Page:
Interesting points Rosemary.
I'd be keen to hear the views of birding-aussies on the growth of birding in
Australia over the last few years. Rosemary, you may have a view on the similar
growth in birding in the UK during the 1990s. I started twitching the UK in
about 1993. At that time, Birdline was still the main news line and was a
premium rate 50p/min phone number with recorded messages. Pagers only came in a
year or two later and although I attended some massive twitches, in those days
the numbers weren't that great. As far as I can recall, birding became
'mainstream' in the UK only during the 1990s and the growth was astounding. Was
this anything to do with Birdline and pagers?
This brings me to my point.
In Australia, the distances are indeed huge and in fact many of the 'rarities'
are actually resident birds. One of the problems is trying to get up to date
information or even finding out exactly where to see things. I wonder whether
there are far more 'potential' birders out there than we realise. It's a great
hobby but I think I would have really struggled to get into it, if I had had to
learn birding from scratch when arriving in Australia in 2001. A lot of what we
take for granted is not necessarily apparent to the wider population of
Australia. I wonder whether, an effort to make birds more accessible, would see
a much greater number of people taking up birding. There are various ways to do
this but at the heart of these discussions, is the desire to have a more
comprehensive environment for reporting "rarities".
If the birding community can get the formula right, perhaps there is scope for
a far greater commitment to birding and bird conservation in Australia.
> Subject: Re: [Birding-Aus] Rare Bird Alerts Data Capture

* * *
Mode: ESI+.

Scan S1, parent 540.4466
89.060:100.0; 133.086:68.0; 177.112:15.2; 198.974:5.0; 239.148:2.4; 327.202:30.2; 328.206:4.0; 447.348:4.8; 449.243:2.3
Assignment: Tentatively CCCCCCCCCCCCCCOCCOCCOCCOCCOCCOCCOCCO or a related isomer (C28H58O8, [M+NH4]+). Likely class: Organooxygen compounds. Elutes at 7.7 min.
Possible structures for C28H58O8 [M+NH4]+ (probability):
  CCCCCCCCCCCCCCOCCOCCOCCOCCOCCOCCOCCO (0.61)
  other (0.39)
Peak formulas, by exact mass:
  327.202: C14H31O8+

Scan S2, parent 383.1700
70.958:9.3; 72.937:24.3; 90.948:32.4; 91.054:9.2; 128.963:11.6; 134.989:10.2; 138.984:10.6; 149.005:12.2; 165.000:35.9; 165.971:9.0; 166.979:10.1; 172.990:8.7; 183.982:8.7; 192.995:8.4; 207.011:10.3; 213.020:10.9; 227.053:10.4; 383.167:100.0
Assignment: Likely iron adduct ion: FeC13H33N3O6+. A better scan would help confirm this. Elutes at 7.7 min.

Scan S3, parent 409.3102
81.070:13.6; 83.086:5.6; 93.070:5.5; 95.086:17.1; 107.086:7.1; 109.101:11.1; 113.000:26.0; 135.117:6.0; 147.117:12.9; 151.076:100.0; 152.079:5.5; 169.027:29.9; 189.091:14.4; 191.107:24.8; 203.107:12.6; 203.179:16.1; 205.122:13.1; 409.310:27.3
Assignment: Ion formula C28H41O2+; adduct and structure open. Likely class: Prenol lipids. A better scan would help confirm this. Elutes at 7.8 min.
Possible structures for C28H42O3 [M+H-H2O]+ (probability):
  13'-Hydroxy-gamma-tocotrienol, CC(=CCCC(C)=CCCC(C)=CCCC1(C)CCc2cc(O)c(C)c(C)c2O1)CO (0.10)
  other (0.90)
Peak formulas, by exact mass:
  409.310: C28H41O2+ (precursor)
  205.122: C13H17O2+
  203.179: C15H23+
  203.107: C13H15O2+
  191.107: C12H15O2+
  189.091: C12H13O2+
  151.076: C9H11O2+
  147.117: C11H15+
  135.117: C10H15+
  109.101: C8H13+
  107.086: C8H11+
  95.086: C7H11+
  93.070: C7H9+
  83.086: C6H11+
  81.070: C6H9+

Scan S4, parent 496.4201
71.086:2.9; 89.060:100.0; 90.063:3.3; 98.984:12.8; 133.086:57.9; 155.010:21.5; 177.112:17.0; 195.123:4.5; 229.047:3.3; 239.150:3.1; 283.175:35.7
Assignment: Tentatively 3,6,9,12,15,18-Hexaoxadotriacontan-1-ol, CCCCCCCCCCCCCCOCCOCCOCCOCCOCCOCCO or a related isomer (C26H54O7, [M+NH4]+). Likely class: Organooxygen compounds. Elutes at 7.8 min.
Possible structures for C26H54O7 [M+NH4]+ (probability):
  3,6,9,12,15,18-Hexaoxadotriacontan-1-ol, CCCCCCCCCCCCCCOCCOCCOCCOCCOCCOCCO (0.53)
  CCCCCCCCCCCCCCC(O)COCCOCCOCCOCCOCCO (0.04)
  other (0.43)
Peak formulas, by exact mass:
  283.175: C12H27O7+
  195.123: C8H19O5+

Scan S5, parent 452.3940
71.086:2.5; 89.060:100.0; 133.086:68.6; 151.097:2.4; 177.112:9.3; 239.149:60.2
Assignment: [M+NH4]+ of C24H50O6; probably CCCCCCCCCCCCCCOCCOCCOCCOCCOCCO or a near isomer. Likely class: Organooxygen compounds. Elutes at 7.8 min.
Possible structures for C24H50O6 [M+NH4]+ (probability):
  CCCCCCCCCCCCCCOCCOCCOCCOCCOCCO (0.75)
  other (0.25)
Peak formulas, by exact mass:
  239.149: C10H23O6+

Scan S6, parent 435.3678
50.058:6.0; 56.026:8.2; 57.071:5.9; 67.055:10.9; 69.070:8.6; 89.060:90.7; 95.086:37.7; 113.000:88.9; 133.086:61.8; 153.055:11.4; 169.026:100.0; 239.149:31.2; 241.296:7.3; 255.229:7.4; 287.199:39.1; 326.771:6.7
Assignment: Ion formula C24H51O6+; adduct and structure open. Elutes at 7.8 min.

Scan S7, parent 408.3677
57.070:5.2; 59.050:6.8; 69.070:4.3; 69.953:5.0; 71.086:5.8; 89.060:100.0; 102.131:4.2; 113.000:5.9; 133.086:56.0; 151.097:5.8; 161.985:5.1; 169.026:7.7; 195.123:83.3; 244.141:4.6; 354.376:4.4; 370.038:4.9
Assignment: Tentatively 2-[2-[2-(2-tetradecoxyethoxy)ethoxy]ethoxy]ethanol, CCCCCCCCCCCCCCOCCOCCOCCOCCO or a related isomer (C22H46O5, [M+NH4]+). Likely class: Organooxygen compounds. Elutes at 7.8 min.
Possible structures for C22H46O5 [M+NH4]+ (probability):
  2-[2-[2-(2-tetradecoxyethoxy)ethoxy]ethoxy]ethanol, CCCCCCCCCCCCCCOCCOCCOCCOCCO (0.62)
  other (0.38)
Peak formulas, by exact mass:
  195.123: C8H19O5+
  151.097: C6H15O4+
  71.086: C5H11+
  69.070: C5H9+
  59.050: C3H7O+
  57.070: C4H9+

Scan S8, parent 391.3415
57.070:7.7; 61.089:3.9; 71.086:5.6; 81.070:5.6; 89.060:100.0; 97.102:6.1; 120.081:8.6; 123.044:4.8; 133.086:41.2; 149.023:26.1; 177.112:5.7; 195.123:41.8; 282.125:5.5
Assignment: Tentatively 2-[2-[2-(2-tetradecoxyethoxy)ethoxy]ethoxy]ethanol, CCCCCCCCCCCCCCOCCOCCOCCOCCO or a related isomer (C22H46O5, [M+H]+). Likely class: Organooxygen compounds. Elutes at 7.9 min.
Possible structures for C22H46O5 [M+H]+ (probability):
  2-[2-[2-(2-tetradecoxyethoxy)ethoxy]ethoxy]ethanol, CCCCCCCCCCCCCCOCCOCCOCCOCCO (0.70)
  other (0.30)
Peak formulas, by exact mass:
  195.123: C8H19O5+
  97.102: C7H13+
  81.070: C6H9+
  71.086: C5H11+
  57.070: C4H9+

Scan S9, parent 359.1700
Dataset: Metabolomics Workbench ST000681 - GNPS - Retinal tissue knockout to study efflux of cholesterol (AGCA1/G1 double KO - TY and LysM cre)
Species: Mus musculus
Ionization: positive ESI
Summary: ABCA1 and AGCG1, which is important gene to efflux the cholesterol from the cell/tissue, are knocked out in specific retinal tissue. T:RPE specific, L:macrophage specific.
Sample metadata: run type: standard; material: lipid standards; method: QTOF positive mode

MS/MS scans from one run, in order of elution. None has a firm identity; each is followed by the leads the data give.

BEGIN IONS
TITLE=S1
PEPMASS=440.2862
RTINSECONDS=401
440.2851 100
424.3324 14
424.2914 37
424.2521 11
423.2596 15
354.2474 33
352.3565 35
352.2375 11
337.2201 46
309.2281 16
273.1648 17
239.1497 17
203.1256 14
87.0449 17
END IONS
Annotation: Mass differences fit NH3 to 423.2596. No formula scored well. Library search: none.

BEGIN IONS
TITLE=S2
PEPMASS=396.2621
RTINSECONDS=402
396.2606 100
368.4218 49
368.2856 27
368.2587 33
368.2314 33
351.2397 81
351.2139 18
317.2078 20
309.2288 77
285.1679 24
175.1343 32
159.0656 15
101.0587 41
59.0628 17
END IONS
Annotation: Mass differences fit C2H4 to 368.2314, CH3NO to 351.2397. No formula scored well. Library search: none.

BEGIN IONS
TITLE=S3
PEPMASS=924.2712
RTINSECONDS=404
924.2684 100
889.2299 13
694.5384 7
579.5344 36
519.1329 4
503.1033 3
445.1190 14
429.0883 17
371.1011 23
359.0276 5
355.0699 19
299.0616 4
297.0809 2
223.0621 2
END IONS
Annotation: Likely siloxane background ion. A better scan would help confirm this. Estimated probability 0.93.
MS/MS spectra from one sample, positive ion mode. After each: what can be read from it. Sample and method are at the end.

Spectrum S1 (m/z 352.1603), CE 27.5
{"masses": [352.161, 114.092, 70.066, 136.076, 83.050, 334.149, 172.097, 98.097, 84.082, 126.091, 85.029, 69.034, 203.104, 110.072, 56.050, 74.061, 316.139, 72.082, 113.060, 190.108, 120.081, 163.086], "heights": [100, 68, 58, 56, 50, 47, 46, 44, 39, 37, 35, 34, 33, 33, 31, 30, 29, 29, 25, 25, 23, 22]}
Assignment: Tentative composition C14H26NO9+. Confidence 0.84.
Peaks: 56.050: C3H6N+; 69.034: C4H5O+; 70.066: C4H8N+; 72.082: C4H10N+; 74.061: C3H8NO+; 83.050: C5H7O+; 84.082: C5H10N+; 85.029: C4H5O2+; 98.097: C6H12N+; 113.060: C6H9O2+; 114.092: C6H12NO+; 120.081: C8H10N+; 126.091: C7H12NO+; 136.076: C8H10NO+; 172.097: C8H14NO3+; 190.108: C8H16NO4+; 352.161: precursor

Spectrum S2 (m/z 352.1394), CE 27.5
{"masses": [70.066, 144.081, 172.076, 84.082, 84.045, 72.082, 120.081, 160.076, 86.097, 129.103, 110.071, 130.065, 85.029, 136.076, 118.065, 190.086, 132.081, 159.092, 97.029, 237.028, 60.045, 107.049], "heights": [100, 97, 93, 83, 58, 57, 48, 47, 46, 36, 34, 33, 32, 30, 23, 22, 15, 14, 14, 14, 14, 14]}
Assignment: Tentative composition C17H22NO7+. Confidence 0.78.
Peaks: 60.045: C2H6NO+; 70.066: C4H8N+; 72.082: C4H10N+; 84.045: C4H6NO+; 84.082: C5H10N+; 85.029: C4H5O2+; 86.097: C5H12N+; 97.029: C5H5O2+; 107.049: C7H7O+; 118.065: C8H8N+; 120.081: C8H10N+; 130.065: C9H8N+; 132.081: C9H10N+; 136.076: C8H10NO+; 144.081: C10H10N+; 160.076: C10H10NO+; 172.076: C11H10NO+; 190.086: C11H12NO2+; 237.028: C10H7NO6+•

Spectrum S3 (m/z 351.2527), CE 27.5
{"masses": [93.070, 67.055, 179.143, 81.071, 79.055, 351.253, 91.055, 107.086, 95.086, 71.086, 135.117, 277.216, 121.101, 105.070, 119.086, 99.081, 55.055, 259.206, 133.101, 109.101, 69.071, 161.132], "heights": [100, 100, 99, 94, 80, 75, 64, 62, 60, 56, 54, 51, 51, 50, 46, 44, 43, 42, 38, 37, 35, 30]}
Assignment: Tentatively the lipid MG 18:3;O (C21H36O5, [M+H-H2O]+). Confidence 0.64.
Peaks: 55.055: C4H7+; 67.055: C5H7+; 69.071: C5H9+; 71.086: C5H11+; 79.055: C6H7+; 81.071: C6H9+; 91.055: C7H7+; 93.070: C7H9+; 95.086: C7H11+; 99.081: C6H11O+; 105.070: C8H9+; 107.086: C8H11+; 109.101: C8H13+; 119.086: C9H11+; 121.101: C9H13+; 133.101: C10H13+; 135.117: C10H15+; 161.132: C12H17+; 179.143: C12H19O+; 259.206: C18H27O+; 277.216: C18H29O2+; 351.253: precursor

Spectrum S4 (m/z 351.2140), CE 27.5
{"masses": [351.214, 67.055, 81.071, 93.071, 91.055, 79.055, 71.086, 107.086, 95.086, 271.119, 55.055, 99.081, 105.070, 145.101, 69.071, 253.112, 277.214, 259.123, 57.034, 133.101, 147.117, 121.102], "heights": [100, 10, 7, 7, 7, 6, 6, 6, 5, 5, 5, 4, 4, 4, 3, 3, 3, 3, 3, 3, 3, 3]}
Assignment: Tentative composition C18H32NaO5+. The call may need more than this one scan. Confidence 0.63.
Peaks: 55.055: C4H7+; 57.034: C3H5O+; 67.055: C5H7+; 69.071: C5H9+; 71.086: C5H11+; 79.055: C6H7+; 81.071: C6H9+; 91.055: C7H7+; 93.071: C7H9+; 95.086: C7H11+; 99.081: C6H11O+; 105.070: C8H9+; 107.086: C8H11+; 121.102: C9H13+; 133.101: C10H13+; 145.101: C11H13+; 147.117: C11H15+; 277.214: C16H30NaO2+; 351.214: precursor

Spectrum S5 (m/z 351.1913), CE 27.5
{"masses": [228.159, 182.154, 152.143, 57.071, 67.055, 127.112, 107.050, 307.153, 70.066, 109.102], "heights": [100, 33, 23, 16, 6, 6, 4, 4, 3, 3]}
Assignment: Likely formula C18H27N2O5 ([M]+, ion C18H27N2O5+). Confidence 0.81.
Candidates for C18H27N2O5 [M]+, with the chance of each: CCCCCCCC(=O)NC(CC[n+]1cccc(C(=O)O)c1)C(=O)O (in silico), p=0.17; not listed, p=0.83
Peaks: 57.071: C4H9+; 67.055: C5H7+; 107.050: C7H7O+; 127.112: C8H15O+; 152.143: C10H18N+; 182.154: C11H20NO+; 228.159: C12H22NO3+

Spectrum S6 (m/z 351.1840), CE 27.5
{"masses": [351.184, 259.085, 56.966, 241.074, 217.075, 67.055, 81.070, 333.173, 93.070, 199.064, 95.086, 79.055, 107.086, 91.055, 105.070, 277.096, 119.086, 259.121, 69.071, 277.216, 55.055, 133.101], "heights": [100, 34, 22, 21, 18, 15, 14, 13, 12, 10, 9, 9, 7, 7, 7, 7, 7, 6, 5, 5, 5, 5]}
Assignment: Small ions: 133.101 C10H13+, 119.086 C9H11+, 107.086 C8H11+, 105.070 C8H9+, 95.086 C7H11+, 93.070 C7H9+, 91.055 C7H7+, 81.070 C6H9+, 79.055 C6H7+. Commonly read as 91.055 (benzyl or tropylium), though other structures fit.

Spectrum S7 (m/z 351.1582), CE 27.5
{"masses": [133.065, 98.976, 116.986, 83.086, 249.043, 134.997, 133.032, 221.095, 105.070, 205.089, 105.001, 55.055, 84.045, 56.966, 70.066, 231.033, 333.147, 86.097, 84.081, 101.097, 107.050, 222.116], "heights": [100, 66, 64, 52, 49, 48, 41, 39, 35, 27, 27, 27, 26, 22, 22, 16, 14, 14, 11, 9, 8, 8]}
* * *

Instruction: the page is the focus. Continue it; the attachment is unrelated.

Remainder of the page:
> Date: Thu, 5 Nov 2009 10:20:34 +0000
> Another two-penneth from the UK.
> One small point which is worth thinking about - the types of rarities in the
> UK differ somewhat from those in Australia. Many rarities in the UK only hang
> around for very short periods - basically they are lost and are trying to be
> somewhere else. After a feed and a rest they are off again. Or in many cases
> they probably just die. They are also often in difficult-to-access places
> such as northern Scottish islands. So speed and immediacy are of the essence.
> As far as I can tell most rarities in Australia hang around for a while
> (though not quite long enough - we looked for the Burren Junction Lapwing
> about 3 days after it was last seen!) so a web based or email system is
> potentially all that is needed. And also the core group of Twitchers is much
> smaller so they can still use the good old telephone should a mega-important
> thing turn up. I also think a completely unmoderated system such as Twitter
> could be useful - the group concerned is quite small and potentially would
> know each other so it would be up to each user to decide whether they can
> rely on the information being supplied. But the mobile phone coverage issue
> can't be ignored.
> PS We only twitch things in Pembrokeshire (max 40 miles Tony) and only then
> reluctantly, and they have usually gone by the time we get there! And we
> can't use mobile phones either as we have no coverage where we live!
> Rosemary Royle
> Wales, UK